>> # Splice access lists
>> acl splice_client src
>> acl splice_domain dstdomain .paypal.com
>> acl splice_dst dst
>> # HTTPS access
>Nope, "TLS access" is better description.
>HTTPS is two protocol layers; a HTTP layer over a TLS layer (like
>"TCP/IP" is actually TCP over IP layer).
>ssl_bump directive controls only the TLS later actions. The http_access
>rules later deal with the decrypted HTTP layer - but only if it was
>allowed to be decrypted ("bump" action) by these rules.

Thanks for this reminder :)

>> ssl_bump splice splice_client
>Splice is equivalent to blind tunnelling, but can be done after Squid
>has played with the certififcates a bit (using read-only accesses).
>Since splice_client is based only on src-IP and nothing TLS layer
>related it is better to use "none" instead of splice action on the above
>rule. The true secure blind-tunnel will then be done.

This makes sens; thanks.

>> ssl_bump splice splice_domain
>This is a good example of how dstdomain fails. You are deciding whether
>to splice instead of interpret the HTTP message. Based on details inside
>that HTTP message which has not yet been interpreted.
>Make sure you are using the latest 3.5 release, and use the
>"ssl::server_name" insted of dstdomain in the ACL definition.

Your comment is really helpful! Maybe the wiki (http://wiki.squid-cache.org/Features/SslPeekAndSplice) should insist on this basis. I am not the only one doing this mistake...

>> ssl_bump splice splice_dst
>> ssl_bump server-first all
>DO NOT mix the old and new config styles together. server-first requires
>doing things like emitting a fake server cert to the client before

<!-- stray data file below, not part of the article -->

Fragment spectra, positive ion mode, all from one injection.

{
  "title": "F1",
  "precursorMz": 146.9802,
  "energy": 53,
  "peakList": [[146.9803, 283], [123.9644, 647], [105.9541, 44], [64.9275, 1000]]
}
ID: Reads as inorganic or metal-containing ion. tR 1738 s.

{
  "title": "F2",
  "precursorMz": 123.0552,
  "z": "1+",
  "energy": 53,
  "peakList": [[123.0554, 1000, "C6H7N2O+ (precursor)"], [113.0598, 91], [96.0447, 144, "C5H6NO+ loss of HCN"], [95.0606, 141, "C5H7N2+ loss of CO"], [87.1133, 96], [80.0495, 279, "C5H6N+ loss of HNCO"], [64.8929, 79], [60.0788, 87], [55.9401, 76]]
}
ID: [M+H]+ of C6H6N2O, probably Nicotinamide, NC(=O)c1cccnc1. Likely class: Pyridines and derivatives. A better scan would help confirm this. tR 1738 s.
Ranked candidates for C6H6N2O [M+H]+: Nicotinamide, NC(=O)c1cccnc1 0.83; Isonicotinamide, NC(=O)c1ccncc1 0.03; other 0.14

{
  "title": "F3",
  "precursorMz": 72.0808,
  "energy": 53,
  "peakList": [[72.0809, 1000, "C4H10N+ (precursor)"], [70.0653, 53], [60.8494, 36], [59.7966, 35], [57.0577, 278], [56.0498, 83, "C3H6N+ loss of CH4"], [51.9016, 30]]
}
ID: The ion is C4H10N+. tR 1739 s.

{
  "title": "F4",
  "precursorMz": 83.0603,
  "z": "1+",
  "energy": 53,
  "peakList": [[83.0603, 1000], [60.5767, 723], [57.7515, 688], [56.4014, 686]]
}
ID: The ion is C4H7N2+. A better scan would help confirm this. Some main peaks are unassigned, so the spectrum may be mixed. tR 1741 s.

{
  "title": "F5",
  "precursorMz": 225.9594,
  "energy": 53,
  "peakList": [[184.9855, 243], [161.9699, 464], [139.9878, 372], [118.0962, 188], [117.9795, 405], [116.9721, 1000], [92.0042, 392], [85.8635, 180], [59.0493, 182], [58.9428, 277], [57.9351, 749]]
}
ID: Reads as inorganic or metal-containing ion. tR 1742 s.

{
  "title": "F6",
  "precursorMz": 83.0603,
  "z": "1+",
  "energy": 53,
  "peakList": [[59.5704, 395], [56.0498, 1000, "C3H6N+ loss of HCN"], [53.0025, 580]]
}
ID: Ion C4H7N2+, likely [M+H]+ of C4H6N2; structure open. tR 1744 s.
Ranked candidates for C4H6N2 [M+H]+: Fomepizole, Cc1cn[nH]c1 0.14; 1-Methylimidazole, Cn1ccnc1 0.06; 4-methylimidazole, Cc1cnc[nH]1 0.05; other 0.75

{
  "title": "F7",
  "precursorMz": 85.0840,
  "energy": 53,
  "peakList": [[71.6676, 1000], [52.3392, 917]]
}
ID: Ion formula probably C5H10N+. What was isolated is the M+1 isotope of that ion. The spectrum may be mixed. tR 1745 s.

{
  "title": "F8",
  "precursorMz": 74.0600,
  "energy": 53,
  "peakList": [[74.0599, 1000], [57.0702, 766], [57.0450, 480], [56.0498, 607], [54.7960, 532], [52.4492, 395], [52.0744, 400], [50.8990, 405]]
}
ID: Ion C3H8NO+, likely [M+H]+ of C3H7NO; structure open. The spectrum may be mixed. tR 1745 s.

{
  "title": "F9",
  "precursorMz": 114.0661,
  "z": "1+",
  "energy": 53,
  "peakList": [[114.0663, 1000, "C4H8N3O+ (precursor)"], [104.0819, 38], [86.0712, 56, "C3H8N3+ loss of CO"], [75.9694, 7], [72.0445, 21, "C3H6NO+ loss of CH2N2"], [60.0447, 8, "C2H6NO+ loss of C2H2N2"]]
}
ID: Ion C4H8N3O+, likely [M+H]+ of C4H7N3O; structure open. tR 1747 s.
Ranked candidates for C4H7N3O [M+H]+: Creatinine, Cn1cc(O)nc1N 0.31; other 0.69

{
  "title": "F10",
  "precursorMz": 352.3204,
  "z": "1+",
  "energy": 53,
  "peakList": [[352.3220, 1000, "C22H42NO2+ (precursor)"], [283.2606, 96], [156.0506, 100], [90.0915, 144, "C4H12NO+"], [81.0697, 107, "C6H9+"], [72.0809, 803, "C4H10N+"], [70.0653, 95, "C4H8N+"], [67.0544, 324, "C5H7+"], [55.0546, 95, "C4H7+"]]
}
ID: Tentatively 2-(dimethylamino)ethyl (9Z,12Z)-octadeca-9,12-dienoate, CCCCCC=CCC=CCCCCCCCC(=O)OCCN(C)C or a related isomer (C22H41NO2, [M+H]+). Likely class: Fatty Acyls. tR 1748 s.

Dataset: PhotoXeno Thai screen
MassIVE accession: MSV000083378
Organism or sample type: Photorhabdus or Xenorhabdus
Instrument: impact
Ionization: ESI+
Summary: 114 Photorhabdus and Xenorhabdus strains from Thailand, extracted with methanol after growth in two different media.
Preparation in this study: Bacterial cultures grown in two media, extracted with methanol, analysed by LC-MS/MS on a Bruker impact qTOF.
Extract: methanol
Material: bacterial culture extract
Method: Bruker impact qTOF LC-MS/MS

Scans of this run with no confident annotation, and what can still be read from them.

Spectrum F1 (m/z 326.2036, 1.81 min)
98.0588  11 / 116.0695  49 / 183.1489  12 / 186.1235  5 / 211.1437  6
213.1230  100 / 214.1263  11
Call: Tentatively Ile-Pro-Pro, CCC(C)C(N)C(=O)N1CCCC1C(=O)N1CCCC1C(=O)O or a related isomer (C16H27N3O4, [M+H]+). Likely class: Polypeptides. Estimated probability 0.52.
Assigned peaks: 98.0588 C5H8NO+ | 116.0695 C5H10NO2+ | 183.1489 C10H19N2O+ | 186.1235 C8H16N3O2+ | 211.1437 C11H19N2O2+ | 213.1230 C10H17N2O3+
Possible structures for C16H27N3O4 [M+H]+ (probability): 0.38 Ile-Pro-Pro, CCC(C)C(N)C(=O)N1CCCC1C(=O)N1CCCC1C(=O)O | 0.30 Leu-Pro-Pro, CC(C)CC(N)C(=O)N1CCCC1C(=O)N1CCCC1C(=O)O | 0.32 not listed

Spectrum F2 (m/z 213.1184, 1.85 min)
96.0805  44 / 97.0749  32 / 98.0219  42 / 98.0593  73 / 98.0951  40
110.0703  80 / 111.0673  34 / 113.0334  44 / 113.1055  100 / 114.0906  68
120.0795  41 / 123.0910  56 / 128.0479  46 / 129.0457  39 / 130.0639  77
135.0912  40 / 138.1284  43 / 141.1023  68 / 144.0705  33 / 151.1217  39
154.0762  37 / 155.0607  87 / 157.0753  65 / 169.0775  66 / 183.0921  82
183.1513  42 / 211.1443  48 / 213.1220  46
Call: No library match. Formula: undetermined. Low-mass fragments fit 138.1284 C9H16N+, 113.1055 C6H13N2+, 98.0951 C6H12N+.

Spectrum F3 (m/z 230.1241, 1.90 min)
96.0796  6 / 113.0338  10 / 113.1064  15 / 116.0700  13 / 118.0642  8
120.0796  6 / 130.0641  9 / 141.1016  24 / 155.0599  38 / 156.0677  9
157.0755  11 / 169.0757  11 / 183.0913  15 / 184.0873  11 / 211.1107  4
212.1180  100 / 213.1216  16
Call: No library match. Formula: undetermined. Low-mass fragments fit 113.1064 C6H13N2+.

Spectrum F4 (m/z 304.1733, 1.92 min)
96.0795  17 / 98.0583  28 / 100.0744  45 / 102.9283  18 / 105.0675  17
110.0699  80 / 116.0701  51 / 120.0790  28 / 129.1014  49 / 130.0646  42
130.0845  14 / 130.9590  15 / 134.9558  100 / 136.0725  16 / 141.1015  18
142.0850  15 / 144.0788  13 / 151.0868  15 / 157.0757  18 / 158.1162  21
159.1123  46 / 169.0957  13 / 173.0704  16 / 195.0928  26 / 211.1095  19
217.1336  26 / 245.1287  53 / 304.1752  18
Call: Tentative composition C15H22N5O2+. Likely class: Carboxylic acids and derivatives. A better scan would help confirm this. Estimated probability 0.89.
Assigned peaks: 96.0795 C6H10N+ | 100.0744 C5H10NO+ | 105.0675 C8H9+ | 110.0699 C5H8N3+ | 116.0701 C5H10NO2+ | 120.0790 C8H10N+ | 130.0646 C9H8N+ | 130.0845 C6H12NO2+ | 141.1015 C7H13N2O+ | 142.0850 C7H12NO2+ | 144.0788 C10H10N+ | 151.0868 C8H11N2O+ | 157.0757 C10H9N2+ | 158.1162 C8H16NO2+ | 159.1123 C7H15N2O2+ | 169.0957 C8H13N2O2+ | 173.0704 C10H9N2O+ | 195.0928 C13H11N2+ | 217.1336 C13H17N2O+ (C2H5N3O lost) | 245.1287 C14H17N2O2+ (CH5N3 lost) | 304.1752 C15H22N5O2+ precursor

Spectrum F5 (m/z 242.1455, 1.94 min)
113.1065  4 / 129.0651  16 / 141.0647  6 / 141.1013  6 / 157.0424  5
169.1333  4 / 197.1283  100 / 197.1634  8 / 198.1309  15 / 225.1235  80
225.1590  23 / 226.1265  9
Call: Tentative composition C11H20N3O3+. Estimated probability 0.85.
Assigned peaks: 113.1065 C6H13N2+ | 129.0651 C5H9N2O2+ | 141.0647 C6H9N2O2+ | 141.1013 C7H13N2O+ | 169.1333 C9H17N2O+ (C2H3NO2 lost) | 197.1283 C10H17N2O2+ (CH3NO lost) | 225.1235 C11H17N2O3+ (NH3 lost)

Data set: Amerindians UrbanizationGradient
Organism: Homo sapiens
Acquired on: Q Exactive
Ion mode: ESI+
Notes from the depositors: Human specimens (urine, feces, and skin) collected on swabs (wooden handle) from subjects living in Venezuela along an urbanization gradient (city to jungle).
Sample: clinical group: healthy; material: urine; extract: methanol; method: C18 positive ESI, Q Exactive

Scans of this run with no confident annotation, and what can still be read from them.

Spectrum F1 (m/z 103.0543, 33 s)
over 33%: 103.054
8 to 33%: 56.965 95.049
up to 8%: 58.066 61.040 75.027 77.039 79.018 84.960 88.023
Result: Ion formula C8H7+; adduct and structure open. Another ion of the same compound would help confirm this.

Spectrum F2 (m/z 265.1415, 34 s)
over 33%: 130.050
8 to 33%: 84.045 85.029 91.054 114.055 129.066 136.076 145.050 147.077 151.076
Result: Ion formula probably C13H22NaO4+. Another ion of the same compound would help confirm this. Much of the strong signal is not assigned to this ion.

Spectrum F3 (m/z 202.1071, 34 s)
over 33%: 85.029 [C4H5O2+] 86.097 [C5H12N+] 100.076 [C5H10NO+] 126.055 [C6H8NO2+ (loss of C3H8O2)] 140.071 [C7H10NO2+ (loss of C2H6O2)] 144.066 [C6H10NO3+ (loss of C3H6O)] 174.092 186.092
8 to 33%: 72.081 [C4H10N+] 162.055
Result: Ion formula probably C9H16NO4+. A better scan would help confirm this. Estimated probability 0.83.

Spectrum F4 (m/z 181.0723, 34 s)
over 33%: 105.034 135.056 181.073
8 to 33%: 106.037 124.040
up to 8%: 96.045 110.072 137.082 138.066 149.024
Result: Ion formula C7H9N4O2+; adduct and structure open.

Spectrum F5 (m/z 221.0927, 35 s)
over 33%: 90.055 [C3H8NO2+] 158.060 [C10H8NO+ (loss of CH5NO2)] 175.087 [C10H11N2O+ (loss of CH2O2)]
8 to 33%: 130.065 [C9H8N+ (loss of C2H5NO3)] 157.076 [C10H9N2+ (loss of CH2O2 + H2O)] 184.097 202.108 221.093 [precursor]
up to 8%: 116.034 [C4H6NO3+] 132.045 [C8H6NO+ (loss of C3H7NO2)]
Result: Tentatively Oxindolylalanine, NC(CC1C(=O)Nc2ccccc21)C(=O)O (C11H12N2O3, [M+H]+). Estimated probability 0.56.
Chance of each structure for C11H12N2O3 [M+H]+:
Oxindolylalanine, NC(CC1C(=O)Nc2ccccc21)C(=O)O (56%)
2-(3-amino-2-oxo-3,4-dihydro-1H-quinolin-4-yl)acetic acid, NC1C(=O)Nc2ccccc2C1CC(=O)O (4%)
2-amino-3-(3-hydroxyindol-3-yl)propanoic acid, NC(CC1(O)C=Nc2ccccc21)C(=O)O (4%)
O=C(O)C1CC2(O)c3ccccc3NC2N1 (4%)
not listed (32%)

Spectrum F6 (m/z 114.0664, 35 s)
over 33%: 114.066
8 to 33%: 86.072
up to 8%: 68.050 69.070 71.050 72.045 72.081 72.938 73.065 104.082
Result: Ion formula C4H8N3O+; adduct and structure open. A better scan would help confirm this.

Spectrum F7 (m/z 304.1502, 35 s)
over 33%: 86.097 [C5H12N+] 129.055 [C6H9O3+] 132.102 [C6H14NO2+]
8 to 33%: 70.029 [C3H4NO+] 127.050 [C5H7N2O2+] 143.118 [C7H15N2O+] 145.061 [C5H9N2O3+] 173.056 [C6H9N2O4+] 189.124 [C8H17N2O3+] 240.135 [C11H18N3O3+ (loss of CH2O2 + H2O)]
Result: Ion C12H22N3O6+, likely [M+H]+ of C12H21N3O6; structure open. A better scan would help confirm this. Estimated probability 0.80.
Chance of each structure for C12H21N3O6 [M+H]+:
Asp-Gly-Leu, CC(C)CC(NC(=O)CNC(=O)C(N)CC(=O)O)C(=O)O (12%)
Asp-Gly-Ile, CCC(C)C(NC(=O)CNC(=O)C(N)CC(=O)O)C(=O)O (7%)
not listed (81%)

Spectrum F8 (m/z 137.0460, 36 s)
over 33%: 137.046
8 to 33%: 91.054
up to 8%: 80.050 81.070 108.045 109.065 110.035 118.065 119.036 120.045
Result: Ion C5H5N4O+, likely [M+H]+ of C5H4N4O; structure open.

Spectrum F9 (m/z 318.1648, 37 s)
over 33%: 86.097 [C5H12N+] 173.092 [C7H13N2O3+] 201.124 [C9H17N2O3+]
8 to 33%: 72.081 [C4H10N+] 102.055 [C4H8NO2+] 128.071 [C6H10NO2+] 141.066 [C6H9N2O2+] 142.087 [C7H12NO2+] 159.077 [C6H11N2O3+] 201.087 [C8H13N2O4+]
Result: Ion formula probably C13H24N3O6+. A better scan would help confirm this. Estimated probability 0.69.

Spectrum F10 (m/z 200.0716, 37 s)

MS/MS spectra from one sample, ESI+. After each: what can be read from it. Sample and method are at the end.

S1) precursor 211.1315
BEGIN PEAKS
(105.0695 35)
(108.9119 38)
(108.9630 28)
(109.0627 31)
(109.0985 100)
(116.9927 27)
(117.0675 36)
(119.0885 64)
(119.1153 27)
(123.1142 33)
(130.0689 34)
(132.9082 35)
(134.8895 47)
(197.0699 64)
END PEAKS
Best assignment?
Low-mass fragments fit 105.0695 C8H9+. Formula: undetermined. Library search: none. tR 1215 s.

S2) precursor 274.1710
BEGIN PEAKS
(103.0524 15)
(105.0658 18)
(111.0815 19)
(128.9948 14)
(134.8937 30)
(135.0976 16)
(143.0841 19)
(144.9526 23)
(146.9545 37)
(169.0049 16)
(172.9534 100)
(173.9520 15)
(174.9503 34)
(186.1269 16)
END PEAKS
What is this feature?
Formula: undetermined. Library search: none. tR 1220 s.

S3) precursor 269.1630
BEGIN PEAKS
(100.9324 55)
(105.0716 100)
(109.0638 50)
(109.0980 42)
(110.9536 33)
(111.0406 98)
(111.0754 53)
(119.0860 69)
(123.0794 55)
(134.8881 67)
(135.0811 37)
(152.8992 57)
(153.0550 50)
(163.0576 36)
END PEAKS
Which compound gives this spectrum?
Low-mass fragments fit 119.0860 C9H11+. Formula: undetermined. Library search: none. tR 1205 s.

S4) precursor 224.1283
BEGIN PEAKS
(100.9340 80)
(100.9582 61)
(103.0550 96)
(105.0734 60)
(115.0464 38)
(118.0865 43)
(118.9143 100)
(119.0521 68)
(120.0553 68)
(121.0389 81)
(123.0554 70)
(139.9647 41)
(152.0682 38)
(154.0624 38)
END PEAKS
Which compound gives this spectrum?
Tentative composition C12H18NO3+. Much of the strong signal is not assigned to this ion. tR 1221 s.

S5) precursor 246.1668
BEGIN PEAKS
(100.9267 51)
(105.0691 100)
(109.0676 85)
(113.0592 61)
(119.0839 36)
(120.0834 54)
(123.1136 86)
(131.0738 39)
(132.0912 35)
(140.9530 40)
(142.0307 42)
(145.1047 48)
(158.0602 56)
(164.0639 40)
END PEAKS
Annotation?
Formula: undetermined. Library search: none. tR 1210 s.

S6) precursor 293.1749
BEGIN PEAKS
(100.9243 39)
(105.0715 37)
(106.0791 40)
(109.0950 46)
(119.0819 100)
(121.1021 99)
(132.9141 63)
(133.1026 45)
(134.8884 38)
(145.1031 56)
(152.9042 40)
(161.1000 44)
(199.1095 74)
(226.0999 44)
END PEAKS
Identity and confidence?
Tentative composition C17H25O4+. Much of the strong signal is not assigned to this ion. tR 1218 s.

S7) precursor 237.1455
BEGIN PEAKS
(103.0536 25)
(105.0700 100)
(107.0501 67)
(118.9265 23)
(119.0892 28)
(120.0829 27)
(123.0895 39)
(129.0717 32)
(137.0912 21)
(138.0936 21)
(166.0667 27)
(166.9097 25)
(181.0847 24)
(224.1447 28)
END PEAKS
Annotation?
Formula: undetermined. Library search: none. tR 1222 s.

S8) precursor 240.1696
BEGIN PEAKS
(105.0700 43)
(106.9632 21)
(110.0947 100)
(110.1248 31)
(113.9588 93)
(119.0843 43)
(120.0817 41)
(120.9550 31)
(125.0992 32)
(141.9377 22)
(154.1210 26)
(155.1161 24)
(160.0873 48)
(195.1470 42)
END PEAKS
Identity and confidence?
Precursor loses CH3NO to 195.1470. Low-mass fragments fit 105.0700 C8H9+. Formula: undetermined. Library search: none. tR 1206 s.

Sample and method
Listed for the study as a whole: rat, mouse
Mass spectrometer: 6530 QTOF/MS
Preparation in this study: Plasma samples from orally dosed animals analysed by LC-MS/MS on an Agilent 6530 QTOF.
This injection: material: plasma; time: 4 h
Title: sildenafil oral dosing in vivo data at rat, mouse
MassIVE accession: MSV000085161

>reading soem of the client handshake details the splicing needs. But you
>have already spliced a bunch of transactions from the earlier rules.

Once again, maybe this basis should be explained in the wiki.
If I remember correclty, I was motivated by the effect in log (cache). I have not checked, but I remember that "server-first" gives more logs than "bump", hence I was more confident. Definitly, ssl decisions should be logged.

>> # Hide PROXY
>> via off
>> forwarded_for delete
>Does *not* hide the proxy.
>Hides the *client* by actively "shouting" the proxy details out to the
>world in protocol places where the client details would normally go.

This is another interesting topic -maybe not the right place here.
The goal is to get video streaming: some web sites refuse to provide video if a proxy is detected (because of broadcast laws); to debug I use these sites (streaming web site is very slow): 

The only configuration I have found to hide the proxy (and to get the video streaming) was the above one. If you have a better configuration, I would be curious to know it: all of the configurations I found on internet was failing (and I was not able to find something else that works).
Thanks :)